THIS BOAT: IN 1937 Roy Malyea of Gibsons, BC, built himself a salmon-fishing skiff of a type called a "Handliner" or "Hand Troller" and used it for commercial fishing. Will Thomson measured Roy's boat, drew plans, and built two copies in 1964/65. He still uses his to this day. I redrew the plans following Will Thomson's measurements, but with the length increased from 13 to 14 feet. The extra foot of length makes the boat row even better and allows extra seats for carrying passengers and varying the rowing position, including tandem rowing.
HAND-TROLLERS: The Hand Trollers or Handliners are double-ended rowing boats that developed around 1900 or earlier in Alaska and British Columbia. Though similar to the Peapod of the East coast of North America, the Handliners are typically more slender and slightly smaller, with a distinctive and unique hull shape suited to these waters. They fished commercially for salmon under oar power alone through the hard times of the great depression, but were abandoned in the post-WWII economic and technological boom. The Handliners exhibit excellent seaworthiness and good rough-water handling under the control of a single person, easy motion in a seaway, low resistance, and speediness. They make superb recreational rowboats.
CONSTRUCTION METHOD: Versatile nailed-strip construction dates back to the late 1800's, and was used with variations for both large fisherman-built working craft and for the finest sophisticated recreational and racing canoes. The plans specify hollow-&-round-edged planks for a self-aligning joint. Glued seams with hidden nails securely connect all planks to each other, creating a rigid structure with minimal accumulated stress and permanently waterproof joints. Ribs are steamed or boiled to mold permanently to the hull shape.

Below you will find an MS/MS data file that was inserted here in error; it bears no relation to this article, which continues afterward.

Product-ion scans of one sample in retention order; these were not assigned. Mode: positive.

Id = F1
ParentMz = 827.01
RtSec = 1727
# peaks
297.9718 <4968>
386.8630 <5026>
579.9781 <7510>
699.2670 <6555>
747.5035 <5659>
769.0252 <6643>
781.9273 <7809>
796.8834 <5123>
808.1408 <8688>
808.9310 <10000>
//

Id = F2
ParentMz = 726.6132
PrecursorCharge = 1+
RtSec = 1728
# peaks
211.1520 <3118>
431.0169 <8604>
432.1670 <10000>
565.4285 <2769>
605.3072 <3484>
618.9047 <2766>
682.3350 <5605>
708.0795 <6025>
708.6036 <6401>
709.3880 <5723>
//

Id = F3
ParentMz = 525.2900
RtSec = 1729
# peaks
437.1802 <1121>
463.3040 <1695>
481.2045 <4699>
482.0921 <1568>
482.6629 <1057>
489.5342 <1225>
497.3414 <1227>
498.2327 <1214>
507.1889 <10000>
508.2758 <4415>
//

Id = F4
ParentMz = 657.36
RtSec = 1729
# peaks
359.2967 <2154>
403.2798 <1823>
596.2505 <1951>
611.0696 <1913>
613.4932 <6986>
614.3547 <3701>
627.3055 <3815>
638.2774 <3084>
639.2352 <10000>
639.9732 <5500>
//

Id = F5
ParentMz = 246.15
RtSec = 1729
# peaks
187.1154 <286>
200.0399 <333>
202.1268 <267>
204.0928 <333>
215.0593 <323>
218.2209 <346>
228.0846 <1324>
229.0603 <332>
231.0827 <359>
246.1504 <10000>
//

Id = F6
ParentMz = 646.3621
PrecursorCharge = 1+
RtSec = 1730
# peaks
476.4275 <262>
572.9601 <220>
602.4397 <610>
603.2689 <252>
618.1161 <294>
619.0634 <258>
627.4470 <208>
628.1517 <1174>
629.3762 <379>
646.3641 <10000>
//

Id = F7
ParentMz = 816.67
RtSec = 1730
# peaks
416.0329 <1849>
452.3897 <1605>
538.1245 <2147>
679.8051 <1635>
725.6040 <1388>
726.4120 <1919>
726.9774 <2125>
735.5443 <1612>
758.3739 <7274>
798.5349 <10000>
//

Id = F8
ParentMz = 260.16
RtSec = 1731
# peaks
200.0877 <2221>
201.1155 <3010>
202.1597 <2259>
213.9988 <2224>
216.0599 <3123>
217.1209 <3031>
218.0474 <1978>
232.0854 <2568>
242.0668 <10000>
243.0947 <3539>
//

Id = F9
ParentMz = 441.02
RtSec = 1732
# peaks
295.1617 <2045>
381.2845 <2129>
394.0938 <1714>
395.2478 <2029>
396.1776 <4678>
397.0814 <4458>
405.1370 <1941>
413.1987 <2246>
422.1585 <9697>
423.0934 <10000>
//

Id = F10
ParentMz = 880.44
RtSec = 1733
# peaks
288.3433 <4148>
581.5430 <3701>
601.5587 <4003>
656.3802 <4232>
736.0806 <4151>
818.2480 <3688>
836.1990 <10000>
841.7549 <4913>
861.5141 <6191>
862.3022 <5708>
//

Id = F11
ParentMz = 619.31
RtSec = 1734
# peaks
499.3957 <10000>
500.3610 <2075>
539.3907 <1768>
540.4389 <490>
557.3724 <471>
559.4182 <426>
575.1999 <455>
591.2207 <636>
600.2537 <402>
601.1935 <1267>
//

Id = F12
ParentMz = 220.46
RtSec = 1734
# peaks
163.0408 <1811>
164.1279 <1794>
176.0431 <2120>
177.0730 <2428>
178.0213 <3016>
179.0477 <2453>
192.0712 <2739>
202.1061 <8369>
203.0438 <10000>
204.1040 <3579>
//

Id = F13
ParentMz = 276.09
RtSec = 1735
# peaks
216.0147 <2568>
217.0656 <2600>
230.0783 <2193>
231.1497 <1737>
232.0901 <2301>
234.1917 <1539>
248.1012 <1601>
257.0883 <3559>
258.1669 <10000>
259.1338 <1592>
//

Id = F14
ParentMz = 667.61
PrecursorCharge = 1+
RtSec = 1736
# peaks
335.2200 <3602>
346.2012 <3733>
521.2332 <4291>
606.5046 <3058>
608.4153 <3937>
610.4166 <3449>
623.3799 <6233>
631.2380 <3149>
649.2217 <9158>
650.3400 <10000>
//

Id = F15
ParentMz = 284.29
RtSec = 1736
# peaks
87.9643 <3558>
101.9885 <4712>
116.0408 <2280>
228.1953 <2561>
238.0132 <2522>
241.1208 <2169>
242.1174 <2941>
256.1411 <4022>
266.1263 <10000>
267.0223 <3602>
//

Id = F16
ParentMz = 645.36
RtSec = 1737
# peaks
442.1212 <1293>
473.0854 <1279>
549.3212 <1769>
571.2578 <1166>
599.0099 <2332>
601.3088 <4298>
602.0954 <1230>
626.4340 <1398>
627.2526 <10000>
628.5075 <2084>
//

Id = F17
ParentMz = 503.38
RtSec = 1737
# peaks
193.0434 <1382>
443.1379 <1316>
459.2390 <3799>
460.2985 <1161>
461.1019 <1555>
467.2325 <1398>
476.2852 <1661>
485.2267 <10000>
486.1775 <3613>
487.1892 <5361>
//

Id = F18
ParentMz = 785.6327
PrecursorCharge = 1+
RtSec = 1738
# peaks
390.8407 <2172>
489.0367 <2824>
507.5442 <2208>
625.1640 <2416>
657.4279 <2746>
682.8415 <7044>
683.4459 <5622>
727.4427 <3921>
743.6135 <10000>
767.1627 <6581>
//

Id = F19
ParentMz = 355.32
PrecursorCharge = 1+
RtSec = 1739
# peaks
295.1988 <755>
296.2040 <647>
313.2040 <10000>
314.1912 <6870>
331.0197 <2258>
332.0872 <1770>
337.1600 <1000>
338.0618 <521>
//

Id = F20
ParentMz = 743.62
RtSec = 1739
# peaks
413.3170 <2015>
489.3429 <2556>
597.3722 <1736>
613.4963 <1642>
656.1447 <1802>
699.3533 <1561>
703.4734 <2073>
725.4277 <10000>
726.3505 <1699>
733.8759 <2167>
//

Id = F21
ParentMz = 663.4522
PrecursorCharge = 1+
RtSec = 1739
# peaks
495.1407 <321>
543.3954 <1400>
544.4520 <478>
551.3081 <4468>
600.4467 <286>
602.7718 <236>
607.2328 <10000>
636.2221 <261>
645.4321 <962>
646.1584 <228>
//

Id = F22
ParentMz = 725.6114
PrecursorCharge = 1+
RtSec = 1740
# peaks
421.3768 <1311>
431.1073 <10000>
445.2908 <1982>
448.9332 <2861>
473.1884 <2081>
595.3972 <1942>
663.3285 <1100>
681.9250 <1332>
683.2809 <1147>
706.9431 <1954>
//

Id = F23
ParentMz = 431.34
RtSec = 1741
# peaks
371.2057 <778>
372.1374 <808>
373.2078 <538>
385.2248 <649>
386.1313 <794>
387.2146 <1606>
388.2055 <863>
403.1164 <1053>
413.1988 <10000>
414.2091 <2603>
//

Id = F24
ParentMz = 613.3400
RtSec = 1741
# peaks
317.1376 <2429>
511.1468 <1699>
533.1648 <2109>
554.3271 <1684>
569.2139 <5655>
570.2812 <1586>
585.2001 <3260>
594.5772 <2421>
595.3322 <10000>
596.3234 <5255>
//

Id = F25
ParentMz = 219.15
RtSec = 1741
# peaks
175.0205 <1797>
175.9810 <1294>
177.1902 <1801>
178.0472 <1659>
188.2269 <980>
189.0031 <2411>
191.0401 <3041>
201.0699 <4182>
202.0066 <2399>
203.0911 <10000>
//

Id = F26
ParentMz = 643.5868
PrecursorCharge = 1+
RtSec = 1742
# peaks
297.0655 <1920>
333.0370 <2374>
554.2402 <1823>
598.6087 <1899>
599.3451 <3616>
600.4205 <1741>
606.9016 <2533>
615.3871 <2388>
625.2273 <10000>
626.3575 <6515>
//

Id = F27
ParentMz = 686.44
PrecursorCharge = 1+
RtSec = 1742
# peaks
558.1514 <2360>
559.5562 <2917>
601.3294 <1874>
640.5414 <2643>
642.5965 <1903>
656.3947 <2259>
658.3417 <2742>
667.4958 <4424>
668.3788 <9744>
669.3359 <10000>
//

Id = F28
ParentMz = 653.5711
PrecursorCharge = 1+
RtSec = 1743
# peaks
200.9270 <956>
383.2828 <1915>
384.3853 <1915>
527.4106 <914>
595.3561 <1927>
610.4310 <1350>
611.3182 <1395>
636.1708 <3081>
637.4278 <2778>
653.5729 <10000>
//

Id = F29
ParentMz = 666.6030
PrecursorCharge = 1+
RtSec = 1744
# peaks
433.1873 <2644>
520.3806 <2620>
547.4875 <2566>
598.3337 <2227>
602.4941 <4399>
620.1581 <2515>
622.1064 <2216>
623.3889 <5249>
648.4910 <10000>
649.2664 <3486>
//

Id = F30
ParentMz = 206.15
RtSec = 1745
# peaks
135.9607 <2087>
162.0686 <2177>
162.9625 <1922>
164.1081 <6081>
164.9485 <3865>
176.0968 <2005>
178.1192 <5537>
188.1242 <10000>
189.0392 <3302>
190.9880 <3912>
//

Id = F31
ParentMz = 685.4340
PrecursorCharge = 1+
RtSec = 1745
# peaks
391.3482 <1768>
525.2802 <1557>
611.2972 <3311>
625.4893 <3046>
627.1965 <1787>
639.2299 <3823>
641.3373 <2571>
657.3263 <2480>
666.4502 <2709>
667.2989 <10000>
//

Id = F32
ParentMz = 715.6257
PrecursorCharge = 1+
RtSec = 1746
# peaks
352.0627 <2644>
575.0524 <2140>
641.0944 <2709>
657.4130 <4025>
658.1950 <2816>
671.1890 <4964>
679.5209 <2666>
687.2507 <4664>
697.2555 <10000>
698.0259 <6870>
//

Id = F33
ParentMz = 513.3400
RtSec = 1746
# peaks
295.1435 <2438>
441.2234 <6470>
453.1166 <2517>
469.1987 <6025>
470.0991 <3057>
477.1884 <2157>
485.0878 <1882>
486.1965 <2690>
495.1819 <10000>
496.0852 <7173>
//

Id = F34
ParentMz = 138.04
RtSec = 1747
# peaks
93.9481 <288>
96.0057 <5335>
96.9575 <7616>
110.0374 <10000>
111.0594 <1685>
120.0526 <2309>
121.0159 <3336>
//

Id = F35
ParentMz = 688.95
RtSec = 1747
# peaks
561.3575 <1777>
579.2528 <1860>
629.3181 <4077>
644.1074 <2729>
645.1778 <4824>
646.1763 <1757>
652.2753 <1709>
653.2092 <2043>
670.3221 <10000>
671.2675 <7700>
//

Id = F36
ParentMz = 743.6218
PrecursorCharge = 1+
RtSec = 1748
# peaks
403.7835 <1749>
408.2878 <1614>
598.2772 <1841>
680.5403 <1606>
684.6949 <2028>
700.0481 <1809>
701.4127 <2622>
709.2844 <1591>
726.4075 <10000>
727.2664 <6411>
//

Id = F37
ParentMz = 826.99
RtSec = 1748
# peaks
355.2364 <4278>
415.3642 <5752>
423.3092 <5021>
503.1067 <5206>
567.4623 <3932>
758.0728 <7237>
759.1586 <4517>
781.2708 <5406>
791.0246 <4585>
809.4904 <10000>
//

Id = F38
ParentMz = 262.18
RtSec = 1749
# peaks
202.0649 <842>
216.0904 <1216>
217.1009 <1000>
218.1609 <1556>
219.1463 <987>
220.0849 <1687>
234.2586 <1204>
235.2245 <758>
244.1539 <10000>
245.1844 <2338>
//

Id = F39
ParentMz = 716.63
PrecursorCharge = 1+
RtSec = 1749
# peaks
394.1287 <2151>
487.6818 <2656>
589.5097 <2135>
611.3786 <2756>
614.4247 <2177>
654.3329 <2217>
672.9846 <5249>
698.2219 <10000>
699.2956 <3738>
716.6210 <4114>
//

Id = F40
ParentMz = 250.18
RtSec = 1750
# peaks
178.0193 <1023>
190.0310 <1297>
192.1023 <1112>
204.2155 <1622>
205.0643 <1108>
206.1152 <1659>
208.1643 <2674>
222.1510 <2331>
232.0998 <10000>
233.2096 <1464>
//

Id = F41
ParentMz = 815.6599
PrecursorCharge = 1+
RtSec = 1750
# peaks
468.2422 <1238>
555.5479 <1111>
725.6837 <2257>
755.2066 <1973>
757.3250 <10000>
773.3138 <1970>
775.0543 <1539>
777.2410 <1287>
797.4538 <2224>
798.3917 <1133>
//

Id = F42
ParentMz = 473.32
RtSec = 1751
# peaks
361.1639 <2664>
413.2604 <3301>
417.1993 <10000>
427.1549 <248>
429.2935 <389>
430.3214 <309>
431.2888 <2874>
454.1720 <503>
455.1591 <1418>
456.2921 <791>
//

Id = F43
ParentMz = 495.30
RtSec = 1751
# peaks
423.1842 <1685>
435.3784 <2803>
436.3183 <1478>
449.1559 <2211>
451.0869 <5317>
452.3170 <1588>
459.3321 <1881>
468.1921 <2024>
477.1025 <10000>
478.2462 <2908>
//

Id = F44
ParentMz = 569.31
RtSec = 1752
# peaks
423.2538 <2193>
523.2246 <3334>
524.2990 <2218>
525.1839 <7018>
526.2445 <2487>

DURABILITY: Strip-built small boats using our local Red Cedar, Yellow Cedar, and Douglas Fir easily lasted 25 years and more even with the hard use typical of commercial fishing, and will last much longer as pleasure boats. Two handliners strip-built in 1965 by Will Thomson are still being rowed. Will's personal boat was rowed 80 miles in one week from Gibsons to Lund (BC) during the 2005 Handliner Migration Project. Much of this longevity is due to the materials used, but the construction method capitalizes on their qualities to produce a hull that is resistant to damage and neglect.
TOOLS: The minimum of power tools required are: Table-saw, jigsaw, and router. A power drill, skilsaw, thickness planer, disc and belt sanders, and bandsaw will also be found helpful but are not essential. Much work can be done with hand tools.
SKILL LEVEL: Advanced. Builders must be skilled woodworkers, know how to read plans, and have an existing knowledge of general boatbuilding procedures. Plans include dimensioned drawings, hull lines, cross-section, offsets, materials lists, sail plan, oar & spar details, general layout, and some specific comments only - no step-by-step instructions.